These are denatures where money borrowed against them remains outstanding until the company is liquidated (dissolved). The holders cannot let them back until the company is wound up.

 

 

DIFFERENCES BETWEEN SHARES AND DEBENTURES

SHARE HOLDERSDEBENTURES
i. Get dividendsi. Get interest
ii. A share is a unit of a capitalii. It is a unit of a loan
iii. Have voting rightsiii. Have no voting rights
iv. Are owners of the companyiv. Are creditors of the company
v. In case of losses they may get no profitv. They are entitled to interest even when losses are made.
vi. Shares are usually irredeemablevi. Debentures are usually redeemable

The capital structure of a liability company

  1. The authorized capital/nominal capital/registered capital

This is the maximum amount of money that a company is allowed as a business to operate by on selling the shares. This is stated in the capital clause of the memorandum of association. This could be 1,000,000sh.

  1. The issued up capital

This is the amount raised after issuing part of the shares. The company may decide to issue 800,000sh worth shares leaving. The 200,000sh worth shares un issued. This is called unissued capital.

  1. Called up capital

This is the amount called up on the shares issued to the public but of the 800,000sh worth shares issued. The directors may call upon members to raise 600,000sh. This means that 200,000sh not call up and it is referred to as un called up capital.

  1. Paid up Capital.

Quite often, members fail to pay what they are called upon to pay. In the above example after they are called upon to pay 600,000sh they end up paying only 500,000sh. This is paid up capital. The remaining 100,000sh is what is referred to as unpaid up capital.

NB

Unpaid up capital is sometimes referred to as calls in areas or capital in areas.

Distinguish between natural growth and amalgamation as form of expansion of a business establishment

  1. Natural growth

This is when a firm grows because of the deliberate policy by the owners by ‘ploughing’ back the profits. This is done when part of the profits are misted back in business to expand the capital.

Alternatively the owners may invite new partners in the business increasing the capital to enable expansion. This growth can move from one man’s business to a partnership, private limited company and then a public limited company.

  1. Amalgamation or combination

This is the process of 2 or more firms combining their operating their operations in order to enjoy economies of sales eg 2 schools may decide to combine to form large school. Amalgamation or combination is also when a number of firms, ‘business’ running independently come together at different level and forms as illustrated below;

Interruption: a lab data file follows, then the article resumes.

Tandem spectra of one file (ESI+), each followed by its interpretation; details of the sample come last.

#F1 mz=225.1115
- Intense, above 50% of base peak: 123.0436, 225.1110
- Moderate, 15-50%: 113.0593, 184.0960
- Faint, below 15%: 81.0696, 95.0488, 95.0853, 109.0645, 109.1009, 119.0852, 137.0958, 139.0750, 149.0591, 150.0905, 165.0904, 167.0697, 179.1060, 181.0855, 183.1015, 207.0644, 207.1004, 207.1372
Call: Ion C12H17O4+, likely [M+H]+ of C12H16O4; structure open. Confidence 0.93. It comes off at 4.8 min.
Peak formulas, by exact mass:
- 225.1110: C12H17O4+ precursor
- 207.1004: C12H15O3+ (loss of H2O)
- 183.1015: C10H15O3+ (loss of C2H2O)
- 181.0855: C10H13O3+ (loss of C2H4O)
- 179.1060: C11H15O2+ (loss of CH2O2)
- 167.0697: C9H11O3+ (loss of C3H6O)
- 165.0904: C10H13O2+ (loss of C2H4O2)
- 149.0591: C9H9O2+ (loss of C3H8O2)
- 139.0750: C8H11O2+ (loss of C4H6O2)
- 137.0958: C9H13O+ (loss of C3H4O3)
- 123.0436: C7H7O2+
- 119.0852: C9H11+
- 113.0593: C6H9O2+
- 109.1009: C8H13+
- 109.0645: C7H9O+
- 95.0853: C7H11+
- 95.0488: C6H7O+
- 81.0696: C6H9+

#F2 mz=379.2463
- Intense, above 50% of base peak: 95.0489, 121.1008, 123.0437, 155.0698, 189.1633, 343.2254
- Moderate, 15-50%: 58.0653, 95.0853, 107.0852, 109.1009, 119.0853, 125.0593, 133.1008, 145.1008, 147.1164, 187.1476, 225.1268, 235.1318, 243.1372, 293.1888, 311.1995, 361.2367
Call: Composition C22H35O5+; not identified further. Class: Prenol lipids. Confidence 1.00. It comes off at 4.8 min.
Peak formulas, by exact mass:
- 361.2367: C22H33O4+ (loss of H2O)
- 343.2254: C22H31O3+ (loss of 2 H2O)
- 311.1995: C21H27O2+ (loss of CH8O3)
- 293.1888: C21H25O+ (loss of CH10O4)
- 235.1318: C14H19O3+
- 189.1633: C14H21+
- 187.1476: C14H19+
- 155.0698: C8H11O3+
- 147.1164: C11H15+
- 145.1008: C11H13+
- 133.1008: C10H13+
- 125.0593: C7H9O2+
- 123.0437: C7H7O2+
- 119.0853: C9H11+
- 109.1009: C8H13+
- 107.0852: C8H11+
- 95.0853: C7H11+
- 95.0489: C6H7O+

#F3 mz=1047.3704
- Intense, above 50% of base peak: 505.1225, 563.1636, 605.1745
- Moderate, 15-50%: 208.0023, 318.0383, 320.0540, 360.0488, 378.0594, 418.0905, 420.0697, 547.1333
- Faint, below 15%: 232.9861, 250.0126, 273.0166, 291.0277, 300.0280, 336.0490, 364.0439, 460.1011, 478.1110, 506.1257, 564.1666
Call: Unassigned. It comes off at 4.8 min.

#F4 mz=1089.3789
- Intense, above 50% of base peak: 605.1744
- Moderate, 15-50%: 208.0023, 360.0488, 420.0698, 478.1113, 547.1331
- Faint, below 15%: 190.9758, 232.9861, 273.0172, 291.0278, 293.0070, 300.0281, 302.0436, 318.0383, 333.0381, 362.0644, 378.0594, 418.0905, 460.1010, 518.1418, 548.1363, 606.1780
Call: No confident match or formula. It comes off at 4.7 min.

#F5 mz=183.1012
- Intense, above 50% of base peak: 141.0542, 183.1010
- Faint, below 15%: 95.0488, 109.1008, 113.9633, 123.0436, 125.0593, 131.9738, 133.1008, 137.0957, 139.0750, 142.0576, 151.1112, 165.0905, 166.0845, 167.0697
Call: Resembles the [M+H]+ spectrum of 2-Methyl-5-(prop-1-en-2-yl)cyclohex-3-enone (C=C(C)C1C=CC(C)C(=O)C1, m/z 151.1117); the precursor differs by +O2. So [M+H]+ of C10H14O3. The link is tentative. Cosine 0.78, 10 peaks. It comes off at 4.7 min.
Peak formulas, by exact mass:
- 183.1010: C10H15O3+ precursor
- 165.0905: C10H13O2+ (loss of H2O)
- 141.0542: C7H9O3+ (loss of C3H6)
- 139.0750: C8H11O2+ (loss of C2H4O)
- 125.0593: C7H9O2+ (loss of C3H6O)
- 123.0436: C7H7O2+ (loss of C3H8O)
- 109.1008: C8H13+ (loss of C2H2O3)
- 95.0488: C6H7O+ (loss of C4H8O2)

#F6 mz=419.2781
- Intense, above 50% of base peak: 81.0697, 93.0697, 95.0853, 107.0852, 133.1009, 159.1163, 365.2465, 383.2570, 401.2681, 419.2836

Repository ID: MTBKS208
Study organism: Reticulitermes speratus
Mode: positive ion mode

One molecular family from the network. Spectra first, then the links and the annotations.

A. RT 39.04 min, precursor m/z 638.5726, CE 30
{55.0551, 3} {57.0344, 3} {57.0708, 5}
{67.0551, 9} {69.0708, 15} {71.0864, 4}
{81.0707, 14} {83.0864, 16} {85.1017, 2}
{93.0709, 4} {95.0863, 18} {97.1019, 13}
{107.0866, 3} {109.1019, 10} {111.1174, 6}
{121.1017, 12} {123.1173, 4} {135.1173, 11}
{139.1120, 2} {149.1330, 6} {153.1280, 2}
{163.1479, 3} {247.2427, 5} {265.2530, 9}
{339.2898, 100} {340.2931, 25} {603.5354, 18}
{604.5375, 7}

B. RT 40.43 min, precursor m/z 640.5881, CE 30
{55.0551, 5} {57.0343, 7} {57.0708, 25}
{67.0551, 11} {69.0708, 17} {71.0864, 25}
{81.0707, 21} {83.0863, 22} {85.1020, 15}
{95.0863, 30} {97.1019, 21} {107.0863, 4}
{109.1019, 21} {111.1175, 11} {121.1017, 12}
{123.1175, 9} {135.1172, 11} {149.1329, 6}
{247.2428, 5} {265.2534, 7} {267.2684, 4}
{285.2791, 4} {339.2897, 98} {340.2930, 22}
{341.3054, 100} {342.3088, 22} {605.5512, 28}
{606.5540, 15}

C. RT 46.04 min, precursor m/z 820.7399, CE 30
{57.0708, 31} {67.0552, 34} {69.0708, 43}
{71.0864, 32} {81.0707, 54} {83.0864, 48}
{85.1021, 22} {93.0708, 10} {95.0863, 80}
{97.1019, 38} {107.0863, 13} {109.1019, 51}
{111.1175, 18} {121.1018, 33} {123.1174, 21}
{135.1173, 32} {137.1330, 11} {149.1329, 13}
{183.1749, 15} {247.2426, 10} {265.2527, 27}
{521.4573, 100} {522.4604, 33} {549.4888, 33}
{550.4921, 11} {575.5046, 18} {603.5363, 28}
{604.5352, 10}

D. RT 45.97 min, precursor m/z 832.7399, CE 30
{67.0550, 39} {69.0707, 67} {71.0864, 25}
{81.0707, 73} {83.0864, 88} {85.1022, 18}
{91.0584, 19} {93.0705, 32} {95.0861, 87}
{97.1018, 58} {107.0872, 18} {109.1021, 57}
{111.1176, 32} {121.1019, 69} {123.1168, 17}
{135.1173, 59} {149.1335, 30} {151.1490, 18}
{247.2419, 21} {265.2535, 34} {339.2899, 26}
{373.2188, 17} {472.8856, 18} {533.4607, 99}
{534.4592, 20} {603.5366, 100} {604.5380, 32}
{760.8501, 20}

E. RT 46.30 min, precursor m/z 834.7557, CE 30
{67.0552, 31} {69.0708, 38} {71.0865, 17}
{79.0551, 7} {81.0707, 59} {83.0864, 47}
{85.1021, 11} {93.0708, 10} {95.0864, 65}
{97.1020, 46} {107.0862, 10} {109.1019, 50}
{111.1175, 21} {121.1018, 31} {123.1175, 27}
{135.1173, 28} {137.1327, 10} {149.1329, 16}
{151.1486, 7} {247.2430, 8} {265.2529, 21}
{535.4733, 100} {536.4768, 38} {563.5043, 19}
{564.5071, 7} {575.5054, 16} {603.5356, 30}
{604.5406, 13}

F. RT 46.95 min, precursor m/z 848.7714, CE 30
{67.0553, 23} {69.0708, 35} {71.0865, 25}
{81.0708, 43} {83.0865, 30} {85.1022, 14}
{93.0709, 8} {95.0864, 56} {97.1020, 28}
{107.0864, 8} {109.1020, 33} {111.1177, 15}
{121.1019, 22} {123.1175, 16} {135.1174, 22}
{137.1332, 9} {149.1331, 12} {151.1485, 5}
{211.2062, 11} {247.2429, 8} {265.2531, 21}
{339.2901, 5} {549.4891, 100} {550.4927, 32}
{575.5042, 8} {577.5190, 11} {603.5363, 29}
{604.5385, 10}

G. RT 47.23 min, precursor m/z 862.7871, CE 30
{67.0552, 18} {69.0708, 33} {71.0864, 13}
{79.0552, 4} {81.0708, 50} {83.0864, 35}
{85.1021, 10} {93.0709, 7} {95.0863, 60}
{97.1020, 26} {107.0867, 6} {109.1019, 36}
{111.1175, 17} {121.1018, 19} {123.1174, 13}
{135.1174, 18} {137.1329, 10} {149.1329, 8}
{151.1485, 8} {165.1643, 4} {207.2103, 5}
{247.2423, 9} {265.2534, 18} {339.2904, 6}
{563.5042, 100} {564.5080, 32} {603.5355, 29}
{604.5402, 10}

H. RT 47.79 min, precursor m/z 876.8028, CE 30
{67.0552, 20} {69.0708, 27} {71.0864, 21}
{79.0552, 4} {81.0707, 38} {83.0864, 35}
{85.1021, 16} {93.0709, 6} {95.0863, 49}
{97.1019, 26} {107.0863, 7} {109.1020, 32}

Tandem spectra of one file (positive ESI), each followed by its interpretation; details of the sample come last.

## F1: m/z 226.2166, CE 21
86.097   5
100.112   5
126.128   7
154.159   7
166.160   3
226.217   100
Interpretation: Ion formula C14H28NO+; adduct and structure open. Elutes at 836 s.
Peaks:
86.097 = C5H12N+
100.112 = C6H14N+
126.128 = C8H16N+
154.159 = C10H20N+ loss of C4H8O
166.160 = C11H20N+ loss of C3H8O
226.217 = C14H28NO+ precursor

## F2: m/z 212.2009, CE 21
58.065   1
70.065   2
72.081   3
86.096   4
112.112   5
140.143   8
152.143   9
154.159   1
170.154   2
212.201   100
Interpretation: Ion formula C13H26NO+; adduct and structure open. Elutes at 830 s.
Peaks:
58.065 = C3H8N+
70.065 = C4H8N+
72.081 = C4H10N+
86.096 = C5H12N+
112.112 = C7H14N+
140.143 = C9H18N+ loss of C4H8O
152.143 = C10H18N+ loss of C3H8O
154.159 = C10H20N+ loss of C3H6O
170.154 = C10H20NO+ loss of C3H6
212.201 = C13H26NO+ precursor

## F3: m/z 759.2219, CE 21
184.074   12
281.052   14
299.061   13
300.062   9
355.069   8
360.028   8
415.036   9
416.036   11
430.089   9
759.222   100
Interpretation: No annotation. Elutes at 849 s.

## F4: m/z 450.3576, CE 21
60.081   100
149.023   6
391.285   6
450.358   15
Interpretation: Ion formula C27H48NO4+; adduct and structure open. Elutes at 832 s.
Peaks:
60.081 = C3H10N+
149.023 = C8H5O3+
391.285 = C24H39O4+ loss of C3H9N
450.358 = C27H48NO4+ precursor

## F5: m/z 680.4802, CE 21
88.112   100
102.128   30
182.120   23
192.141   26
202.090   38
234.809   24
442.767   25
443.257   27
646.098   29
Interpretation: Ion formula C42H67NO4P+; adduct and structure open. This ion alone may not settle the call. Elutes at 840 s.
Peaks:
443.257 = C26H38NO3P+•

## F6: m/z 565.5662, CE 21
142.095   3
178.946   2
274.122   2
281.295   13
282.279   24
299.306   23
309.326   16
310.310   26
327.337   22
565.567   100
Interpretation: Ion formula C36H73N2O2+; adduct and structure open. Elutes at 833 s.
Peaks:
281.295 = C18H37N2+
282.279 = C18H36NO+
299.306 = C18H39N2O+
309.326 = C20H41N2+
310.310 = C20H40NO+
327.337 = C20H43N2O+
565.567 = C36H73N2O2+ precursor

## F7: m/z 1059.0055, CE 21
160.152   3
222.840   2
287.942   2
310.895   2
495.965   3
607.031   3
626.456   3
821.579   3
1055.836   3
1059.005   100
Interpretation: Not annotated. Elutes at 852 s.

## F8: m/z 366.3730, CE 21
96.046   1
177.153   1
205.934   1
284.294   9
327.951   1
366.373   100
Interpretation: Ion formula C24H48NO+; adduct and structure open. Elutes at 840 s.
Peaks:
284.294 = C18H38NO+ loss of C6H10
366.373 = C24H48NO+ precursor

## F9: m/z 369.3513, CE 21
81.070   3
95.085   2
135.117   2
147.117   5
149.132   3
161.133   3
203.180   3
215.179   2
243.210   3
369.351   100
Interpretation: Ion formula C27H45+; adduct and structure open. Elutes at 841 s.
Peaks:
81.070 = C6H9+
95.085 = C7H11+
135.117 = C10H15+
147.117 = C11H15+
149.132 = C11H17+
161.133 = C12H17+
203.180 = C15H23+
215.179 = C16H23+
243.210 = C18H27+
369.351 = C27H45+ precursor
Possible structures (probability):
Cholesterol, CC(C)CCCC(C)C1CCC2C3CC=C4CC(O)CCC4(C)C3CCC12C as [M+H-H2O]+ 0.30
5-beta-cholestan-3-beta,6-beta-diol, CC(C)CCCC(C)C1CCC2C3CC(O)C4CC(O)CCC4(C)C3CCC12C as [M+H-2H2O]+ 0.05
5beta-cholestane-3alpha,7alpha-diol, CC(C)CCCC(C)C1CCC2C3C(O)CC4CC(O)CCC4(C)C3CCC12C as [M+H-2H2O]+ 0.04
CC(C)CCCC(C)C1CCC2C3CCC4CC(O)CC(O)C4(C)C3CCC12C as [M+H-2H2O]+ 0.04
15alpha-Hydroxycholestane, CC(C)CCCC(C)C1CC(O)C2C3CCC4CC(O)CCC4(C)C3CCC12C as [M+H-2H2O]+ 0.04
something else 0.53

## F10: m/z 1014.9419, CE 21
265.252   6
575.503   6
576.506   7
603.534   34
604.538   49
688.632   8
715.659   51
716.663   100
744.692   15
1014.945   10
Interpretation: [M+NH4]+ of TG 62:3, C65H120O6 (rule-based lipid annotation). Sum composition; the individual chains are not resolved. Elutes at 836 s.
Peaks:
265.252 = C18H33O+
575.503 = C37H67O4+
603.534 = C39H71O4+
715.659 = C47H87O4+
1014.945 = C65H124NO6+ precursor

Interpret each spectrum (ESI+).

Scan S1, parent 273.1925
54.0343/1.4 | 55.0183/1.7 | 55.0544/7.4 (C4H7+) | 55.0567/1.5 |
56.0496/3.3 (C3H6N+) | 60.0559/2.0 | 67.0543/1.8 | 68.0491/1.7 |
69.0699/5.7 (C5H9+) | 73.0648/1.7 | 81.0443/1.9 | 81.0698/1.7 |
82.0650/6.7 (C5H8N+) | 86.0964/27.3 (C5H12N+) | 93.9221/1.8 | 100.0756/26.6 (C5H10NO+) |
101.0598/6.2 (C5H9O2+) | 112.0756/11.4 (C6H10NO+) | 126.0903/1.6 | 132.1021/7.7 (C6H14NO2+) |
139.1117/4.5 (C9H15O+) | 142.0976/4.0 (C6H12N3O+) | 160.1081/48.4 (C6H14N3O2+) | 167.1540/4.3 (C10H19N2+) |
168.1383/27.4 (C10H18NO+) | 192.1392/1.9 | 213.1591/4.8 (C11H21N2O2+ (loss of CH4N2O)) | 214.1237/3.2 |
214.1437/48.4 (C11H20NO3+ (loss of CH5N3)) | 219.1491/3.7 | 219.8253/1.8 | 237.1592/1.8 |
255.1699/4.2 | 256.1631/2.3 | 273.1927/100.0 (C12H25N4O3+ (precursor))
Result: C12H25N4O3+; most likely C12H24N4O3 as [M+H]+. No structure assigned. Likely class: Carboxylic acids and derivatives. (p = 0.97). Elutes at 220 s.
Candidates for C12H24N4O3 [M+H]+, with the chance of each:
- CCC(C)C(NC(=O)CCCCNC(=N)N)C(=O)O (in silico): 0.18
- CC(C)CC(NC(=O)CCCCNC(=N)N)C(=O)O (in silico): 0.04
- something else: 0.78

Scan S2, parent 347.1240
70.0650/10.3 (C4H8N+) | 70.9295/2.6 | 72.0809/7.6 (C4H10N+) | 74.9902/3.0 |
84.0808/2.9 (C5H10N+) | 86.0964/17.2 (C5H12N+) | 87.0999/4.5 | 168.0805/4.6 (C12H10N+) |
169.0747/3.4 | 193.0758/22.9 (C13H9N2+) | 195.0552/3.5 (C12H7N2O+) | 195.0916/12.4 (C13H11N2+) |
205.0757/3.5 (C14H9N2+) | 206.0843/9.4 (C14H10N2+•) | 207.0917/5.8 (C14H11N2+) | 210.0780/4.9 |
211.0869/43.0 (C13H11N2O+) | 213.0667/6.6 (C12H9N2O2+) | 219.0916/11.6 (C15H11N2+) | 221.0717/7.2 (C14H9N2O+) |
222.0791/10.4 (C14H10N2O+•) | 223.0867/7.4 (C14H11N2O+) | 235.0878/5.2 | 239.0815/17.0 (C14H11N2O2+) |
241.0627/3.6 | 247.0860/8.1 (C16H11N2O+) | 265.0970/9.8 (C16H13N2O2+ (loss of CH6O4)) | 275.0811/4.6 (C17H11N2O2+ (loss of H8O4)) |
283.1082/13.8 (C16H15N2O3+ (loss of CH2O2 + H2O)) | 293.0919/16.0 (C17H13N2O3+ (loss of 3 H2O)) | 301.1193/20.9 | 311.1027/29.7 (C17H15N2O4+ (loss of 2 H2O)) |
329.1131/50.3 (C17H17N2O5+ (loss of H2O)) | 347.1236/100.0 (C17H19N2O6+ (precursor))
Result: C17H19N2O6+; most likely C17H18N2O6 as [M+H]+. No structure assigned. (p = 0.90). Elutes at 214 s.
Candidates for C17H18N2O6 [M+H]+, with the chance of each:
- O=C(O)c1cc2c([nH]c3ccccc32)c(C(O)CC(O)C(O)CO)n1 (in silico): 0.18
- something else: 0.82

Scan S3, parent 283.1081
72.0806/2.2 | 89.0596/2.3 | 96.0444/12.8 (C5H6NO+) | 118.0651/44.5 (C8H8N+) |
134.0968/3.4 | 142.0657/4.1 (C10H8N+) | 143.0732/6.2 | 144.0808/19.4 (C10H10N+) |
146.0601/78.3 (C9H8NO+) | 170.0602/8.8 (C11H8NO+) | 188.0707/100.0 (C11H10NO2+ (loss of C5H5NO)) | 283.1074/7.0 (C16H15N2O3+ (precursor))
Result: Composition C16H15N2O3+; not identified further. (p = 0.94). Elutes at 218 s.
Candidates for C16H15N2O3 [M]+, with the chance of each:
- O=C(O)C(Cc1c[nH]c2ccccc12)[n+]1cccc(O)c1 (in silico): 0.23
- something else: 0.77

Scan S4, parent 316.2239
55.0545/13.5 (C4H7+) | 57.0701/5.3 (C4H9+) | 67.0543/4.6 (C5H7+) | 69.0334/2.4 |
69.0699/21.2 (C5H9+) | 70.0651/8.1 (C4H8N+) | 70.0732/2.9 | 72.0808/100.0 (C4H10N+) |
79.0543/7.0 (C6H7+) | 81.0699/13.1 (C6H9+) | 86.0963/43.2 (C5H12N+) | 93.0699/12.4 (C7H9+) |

1. Complete amalgamation/consolidation

This is when companies dissolve and create a completely new company to take over their business eg Kakira Sugar Works Limited and Kinyara Sugar Works Limited can dissolve them to form one sugar firm Kinyakira Sugar Works Limited.

  1. Absorption or merger

This is when one company takes over the business of another company or companies eg in the above example Kinyara Sugar Works Limited. This leaves the absorbing company maintaining its original name.

  • Holding company

This is when a company extends/expands its size by bringing another company under its control. Various companies entering into contribution retain their entities while one of them acquires control over the others due to the shares held in them. This comes about when the controlling company acquires 51% or more shares in the other companies. The controlling firm is called the HOLDING COMPANY while the controlled firms are called SUBSIDARY COMPANIES.

  1. Cartel

Under this arrangement, various companies agree to sell their products through a central selling agency. This is done to establish a mono poly where only members are allowed to sell thru the agency. Their aim is to influence and direct the price variations to their advantages; therefore in principle they do not amalgamate.

Distinguish between vertical and horizontal combinations as lines of combinations [under mergers]

  1. Vertical integration

This is when firms involved in the production of a product at different stages and levels integrate (combine) eg cotton growing, ginning, spinning, cloth making and clothing marketing firms can vertically combine to become the textile industry under one control.

  1. Horizontal integration

This is when firms involved in the production of a product at the same stage and level integrate (combine to come under one combine to become one Z.

Why do business units merge?

  • To increase production
  • Produce at a high level to enjoy economies of scale
  • To minimize costs of production
  • To ensure use of potential labour availability
  • To avoid high level of taxation
  • Eliminate wasteful competition
  • Achieve greater efficiency in management

What factors can / may limit the merging of firms

  • Different forms of technology used in the production b different firms[nature of technology]
  • Production of very different / unrelated goods [ nature of goods]
  • Lack of geographical proximity of firms [ location of firms]
  • Owners of different firms may have dimargent interests ie motive vs rendering services
  • Size nature of business firms.

ASSIGNMENT : CERTIFICATE OF INCORPORATION assignment MARKS : 10  DURATION : 1 week, 3 days